After months of pointless chatter and a night spent waiting, DeShone Kizer’s NFL Draft experience ended Friday night when the Cleveland Browns drafted the former Notre Dame quarterback with the 20th pick in the second round, the No. 52 overall selection.
Originally from Toledo, Ohio, Kizer will have the opportunity to earn the starting job for the franchise less than two hours from his hometown. The Browns trotted out five different quarterbacks in 2016, only two of which remain with the team. Rookie Cody Kessler played in nine games, throwing for 1,380 yards and six touchdowns with only one interception while fellow rookie Kevin Hogan threw for 104 yards and two interceptions in four games.
The Browns have since added Brock Osweiler in a trade with the Houston Texans, though that trade was largely-viewed as a cash-for-picks swap, with the Browns “paying” for picks by taking on Osweiler’s contract in which he is owed $47 million over the next three seasons, including $16 million this season.
A year ago, the No. 52 pick (linebacker Deion Jones to the Atlanta Falcons) received a four-year, $4.546 million contract with a $1.506 million signing bonus.
Hall of fame running back and Browns legend Jim Brown announced the selection of Kizer at the draft festivities.
Speculation a year ago pegged Kizer as an early first-round pick. As the draft approached, projections of his slot varied widely, many including a second-round status. Despite first-round theatrics leading to three quarterbacks going in the first 12 picks Thursday night, Kizer had to wait another day before learning where he will start his NFL career.
Disappointed in not being drafted last night but very excited to see what my future holds. Me and my family had an incredible experience. pic.twitter.com/WP8QYvk5K5— DeShone Kizer (@DKizer_14) April 28, 2017
Kizer made the most of his time in the spotlight in Philadelphia, utilizing the cameras to raise money for the Andrew Weishar Foundation (AWF). Named in honor of the older brother of Kizer’s former teammate and Irish tight end Nic Weishar, the AWF provides resources to families with young children or young adults battling cancer.
Leading up to the draft, by no means did Kizer anticipate being the first quarterback off the board.
“There is a lot of growth for me,” he told ESPN Chicago 1000 FM’s “Kap and Co.” earlier in the month. “There’s a lot of growth for everyone in this draft. There’s a lot of guys out there who had to make big adjustments as they move into the NFL, and I know it. That’s why I’m not the No. 1 quarterback guaranteed walking into this draft as we speak.”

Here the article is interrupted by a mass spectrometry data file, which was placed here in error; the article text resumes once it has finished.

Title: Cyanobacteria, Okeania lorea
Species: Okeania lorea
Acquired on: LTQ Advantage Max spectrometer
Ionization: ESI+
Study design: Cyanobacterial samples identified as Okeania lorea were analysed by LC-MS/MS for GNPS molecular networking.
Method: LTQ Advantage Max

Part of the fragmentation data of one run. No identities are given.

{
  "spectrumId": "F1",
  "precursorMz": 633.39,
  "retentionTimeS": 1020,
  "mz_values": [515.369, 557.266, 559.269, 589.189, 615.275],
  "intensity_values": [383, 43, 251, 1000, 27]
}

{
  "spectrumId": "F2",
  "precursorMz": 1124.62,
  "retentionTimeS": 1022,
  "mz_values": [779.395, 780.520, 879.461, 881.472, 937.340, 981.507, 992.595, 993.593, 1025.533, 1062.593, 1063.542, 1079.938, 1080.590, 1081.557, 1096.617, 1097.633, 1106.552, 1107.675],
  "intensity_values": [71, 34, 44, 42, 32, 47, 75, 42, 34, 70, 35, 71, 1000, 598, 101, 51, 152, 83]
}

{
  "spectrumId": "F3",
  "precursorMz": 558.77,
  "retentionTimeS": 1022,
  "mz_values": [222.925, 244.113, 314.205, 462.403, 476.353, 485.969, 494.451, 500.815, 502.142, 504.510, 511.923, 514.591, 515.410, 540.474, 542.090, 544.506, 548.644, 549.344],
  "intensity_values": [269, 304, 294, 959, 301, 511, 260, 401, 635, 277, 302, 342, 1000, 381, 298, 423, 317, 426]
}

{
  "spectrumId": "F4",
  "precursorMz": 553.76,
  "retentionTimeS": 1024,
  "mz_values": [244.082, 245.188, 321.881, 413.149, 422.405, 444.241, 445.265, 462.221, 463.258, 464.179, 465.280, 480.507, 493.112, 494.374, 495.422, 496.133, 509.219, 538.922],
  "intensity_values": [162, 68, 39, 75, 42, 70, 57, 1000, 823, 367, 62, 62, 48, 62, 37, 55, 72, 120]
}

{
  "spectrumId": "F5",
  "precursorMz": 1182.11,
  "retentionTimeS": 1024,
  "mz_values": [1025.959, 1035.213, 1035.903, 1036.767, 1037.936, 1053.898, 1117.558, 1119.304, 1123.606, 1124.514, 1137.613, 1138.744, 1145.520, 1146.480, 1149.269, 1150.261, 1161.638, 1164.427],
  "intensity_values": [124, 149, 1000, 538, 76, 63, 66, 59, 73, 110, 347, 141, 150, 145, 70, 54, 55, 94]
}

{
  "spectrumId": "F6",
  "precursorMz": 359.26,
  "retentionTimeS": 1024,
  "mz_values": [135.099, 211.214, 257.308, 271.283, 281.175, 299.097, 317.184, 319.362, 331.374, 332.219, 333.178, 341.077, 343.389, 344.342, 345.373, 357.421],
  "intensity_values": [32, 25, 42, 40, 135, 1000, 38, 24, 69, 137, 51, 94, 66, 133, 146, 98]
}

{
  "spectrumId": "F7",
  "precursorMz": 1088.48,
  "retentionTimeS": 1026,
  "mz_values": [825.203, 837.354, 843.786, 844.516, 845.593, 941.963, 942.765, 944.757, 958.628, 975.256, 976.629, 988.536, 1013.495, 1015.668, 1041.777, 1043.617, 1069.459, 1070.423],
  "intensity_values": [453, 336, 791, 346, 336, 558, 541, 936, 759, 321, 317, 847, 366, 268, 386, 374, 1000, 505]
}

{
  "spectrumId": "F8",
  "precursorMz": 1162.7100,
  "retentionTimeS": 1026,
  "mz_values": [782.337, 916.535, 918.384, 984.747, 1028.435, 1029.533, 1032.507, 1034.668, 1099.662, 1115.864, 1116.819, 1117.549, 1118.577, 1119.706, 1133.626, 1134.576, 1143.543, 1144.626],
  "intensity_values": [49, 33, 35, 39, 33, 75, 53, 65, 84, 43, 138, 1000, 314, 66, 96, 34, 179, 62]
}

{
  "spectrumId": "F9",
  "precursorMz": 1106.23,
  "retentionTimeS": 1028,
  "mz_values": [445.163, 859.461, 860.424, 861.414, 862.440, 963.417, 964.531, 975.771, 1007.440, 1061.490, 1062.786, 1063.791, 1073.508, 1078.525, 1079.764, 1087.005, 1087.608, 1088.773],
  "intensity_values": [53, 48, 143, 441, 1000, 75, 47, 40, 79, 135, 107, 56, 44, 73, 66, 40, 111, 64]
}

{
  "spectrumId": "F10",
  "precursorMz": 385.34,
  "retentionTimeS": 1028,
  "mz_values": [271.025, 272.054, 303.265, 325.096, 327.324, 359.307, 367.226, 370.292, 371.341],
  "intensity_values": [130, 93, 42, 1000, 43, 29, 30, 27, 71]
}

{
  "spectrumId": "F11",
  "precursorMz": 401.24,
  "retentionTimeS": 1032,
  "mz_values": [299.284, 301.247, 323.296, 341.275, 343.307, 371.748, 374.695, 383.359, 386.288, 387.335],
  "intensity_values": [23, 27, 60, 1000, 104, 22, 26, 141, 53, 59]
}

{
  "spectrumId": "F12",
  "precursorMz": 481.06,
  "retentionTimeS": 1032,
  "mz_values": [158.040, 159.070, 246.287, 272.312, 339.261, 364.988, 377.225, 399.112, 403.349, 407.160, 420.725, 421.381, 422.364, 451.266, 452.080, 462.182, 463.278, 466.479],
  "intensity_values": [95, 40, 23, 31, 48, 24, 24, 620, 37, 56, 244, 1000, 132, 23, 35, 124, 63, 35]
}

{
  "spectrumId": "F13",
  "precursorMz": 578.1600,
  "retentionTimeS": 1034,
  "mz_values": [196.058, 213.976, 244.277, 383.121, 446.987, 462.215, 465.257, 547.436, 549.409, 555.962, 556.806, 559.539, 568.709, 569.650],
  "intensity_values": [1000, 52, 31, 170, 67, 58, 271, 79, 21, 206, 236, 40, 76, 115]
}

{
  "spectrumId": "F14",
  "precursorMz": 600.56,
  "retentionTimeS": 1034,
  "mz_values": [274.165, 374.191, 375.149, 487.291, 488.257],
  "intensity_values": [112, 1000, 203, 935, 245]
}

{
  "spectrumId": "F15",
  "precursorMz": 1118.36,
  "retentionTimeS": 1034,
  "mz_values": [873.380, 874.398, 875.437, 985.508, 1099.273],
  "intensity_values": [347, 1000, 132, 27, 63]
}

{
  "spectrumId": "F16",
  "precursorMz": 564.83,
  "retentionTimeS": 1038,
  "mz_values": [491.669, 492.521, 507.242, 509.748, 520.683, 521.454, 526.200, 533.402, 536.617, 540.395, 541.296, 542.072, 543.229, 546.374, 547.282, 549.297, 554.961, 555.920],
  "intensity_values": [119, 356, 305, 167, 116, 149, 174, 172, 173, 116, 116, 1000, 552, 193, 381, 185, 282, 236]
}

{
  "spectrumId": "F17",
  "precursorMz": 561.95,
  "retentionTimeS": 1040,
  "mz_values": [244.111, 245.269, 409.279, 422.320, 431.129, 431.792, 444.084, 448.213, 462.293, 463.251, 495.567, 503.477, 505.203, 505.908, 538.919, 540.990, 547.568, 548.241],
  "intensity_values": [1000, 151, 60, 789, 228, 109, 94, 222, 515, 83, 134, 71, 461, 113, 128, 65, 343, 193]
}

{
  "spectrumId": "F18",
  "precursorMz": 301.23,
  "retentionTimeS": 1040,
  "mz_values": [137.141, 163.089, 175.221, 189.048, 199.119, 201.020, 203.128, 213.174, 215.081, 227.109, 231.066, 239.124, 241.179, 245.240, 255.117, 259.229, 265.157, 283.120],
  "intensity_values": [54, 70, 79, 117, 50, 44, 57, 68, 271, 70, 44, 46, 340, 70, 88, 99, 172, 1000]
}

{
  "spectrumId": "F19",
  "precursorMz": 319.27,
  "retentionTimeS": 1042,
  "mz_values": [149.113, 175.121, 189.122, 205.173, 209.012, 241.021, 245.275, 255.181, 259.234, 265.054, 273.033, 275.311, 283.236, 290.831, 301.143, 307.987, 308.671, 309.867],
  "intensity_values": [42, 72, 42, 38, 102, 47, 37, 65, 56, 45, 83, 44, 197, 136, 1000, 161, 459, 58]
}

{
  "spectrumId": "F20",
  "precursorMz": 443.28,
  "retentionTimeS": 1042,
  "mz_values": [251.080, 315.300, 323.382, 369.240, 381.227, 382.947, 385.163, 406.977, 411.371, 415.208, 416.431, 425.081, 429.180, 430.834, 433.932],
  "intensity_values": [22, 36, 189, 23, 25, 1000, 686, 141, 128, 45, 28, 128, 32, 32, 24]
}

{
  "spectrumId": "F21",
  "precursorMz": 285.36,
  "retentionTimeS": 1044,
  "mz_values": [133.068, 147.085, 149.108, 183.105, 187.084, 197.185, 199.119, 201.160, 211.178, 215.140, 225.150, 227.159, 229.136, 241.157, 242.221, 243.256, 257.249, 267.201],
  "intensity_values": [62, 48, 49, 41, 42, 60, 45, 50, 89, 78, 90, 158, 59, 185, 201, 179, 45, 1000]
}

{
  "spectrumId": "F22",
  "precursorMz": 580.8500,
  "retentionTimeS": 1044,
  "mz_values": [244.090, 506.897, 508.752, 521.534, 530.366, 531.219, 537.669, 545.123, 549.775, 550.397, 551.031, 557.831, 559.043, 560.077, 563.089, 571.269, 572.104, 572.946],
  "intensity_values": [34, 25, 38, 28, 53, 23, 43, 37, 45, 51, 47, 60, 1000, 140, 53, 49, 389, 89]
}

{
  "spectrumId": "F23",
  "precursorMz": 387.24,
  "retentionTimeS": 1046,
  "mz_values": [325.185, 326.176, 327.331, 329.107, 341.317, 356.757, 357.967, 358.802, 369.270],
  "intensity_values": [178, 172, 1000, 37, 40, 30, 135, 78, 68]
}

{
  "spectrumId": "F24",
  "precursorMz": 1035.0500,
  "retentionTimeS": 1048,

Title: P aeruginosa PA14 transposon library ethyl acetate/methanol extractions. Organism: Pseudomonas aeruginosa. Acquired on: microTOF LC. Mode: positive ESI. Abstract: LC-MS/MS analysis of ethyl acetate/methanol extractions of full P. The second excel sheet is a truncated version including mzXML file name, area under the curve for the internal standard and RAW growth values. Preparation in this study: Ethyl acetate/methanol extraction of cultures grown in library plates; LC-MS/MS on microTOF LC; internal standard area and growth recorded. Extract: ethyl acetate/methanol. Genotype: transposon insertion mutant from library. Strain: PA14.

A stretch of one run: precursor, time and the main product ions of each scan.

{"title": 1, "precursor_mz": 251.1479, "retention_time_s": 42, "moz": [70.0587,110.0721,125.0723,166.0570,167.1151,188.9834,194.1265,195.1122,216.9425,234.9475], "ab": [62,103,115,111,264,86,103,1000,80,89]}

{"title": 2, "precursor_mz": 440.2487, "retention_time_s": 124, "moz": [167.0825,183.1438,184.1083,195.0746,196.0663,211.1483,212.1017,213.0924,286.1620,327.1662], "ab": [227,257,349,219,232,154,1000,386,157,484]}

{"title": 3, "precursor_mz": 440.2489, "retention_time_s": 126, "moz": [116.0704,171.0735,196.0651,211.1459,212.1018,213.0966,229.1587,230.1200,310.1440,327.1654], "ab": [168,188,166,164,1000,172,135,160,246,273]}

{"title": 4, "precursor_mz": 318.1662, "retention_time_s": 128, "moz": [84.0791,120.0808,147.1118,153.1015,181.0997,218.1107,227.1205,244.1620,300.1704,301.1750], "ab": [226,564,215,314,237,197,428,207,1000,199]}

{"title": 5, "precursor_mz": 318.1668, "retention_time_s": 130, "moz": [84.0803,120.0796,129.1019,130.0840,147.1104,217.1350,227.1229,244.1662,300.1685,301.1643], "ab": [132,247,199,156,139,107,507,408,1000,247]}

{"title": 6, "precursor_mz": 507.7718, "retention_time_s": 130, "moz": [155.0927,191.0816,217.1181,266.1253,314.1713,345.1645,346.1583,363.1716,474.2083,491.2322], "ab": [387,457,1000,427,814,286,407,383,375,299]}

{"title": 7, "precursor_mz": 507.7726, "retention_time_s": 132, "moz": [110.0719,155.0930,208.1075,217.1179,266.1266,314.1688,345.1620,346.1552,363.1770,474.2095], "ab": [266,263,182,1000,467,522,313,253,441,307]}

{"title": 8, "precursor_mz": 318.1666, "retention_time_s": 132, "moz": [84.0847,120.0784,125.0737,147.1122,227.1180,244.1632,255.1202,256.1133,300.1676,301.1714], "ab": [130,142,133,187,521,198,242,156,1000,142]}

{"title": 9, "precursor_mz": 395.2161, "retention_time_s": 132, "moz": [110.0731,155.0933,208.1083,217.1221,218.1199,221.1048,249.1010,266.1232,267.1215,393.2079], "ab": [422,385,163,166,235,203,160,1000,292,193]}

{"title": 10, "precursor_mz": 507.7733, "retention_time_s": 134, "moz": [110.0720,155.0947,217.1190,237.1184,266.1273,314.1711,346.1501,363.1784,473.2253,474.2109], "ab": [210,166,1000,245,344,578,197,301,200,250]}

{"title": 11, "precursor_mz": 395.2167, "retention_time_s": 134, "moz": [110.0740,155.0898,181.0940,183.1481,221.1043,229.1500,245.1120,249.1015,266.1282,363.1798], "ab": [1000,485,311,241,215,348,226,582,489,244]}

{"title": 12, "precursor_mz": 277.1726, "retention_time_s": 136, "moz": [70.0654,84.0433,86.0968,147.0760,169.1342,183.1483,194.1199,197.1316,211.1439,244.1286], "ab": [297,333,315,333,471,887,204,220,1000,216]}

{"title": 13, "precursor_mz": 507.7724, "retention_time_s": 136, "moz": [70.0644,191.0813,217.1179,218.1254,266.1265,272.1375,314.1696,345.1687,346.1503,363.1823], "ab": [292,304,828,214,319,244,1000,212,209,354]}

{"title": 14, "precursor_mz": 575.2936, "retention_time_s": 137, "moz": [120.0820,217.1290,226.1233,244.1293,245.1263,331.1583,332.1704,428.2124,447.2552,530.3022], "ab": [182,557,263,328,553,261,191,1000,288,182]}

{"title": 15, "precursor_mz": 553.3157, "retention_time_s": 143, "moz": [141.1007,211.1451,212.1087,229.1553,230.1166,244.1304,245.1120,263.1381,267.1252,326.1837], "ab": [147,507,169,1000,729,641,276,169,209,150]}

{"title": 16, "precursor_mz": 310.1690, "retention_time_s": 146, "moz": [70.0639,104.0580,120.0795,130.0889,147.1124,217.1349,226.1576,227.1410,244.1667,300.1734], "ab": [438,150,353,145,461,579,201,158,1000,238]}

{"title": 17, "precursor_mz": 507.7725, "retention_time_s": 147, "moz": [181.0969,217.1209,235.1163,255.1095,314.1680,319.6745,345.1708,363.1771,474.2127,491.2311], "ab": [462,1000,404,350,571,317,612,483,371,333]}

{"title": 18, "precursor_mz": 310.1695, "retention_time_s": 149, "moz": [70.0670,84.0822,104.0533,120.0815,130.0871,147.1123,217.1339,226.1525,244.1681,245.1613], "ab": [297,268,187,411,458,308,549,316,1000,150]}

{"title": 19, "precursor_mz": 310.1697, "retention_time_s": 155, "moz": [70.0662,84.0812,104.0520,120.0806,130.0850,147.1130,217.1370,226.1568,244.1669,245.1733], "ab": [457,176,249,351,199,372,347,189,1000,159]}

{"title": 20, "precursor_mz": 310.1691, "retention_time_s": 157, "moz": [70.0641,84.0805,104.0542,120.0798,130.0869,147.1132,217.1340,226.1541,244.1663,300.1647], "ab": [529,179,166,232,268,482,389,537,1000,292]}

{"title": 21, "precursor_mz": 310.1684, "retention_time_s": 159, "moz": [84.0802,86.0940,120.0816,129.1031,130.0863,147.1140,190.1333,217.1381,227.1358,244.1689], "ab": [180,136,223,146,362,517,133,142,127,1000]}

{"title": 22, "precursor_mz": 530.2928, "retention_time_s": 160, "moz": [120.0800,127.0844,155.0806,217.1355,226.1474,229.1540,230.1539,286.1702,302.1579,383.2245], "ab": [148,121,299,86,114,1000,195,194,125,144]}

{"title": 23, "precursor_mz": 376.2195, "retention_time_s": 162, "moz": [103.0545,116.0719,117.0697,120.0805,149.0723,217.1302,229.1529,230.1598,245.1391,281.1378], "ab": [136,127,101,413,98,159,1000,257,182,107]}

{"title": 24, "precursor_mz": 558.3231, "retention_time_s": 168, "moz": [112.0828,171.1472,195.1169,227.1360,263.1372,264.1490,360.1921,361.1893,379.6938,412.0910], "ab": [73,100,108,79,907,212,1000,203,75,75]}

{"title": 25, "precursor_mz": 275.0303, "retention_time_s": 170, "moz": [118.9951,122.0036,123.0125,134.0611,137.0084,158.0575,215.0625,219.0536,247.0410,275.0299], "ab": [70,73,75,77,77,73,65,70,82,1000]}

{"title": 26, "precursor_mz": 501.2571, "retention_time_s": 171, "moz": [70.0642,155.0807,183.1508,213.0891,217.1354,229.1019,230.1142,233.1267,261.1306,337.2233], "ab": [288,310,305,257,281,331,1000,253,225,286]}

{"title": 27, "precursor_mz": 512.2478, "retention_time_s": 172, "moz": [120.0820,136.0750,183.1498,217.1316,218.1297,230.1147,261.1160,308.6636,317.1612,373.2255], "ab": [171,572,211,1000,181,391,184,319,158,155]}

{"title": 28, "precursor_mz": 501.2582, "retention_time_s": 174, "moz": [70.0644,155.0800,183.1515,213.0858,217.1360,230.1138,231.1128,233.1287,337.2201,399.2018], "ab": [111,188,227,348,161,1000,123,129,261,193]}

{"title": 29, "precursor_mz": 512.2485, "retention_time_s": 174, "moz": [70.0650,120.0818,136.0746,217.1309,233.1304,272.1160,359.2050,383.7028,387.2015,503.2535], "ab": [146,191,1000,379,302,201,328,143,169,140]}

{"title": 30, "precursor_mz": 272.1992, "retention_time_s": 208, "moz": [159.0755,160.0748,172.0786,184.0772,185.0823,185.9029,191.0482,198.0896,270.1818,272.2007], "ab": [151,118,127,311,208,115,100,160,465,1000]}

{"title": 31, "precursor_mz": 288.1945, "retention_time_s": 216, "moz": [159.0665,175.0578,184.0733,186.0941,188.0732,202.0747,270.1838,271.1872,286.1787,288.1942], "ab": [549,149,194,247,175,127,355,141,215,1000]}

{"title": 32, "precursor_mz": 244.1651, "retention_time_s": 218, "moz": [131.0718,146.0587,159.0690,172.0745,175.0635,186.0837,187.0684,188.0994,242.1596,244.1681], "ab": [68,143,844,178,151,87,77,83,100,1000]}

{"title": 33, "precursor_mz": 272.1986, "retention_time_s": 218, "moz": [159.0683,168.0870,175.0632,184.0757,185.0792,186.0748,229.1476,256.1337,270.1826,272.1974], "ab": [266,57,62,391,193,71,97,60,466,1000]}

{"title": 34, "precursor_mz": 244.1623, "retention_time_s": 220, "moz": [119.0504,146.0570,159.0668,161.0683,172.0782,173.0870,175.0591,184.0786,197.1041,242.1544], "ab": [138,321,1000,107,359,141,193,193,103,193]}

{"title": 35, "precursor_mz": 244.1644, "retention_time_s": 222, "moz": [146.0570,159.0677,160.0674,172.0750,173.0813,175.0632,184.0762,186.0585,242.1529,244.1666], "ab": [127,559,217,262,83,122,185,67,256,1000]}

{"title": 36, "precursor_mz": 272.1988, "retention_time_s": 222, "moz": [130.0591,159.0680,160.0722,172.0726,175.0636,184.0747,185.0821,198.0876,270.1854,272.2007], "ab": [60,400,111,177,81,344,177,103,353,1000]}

Whether Kizer was the top quarterback entering the draft or not, Irish coach Brian Kelly has argued Kizer has the highest ceiling of this quarterback class, though he also made it clear Kizer’s development next year could have and perhaps should have occurred at Notre Dame.
“He needs time,” Kelly said to Brady Quinn on SiriusXM in early April. “… Two years of college football is not enough to go in there and lead a pro franchise to the Super Bowl.
“For those that have the opportunity to draft him and give him an opportunity to grow and learn, I think he’s got the best skillset of the quarterbacks coming out.”
It should be noted here, perhaps with a touch of irony, the Browns also drafted Quinn—also a former Notre Dame quarterback and Ohio native—10 years ago.
The draft’s first round seemed to be setting up nicely for Kizer to hear his name Thursday when the Chicago Bears traded three picks to swap spots—moving up one position—with the San Francisco 49ers to draft Mitch Trubisky of North Carolina. Suddenly, getting a quarterback Thurday night would clearly cost a premium.
Before long, the Kansas City Chiefs moved up 17 spots to grab Texas Tech’s Patrick Mahomes with the No. 10 pick, and the Houston Texans moved from No. 25 to the No. 12 slot to take Deshaun Watson of Clemson. Both the Chiefs and the Texans gave up 2018 first-round picks in addition to their original first-rounders in order to move up for the quarterbacks.
Kizer turned professional with two years of college eligibility remaining. He finished his Notre Dame career with 5,809 passing yards and 47 career passing touchdowns in only 23 starts (and 25 total games). In the 2016, he completed 212 of 361 passes for 2,925 passing yards and 26 touchdowns. He added 655 rushing yards and eight touchdowns on 101 carries—not counting sacks as rushing attempts and yards lost rushing as the NCAA does.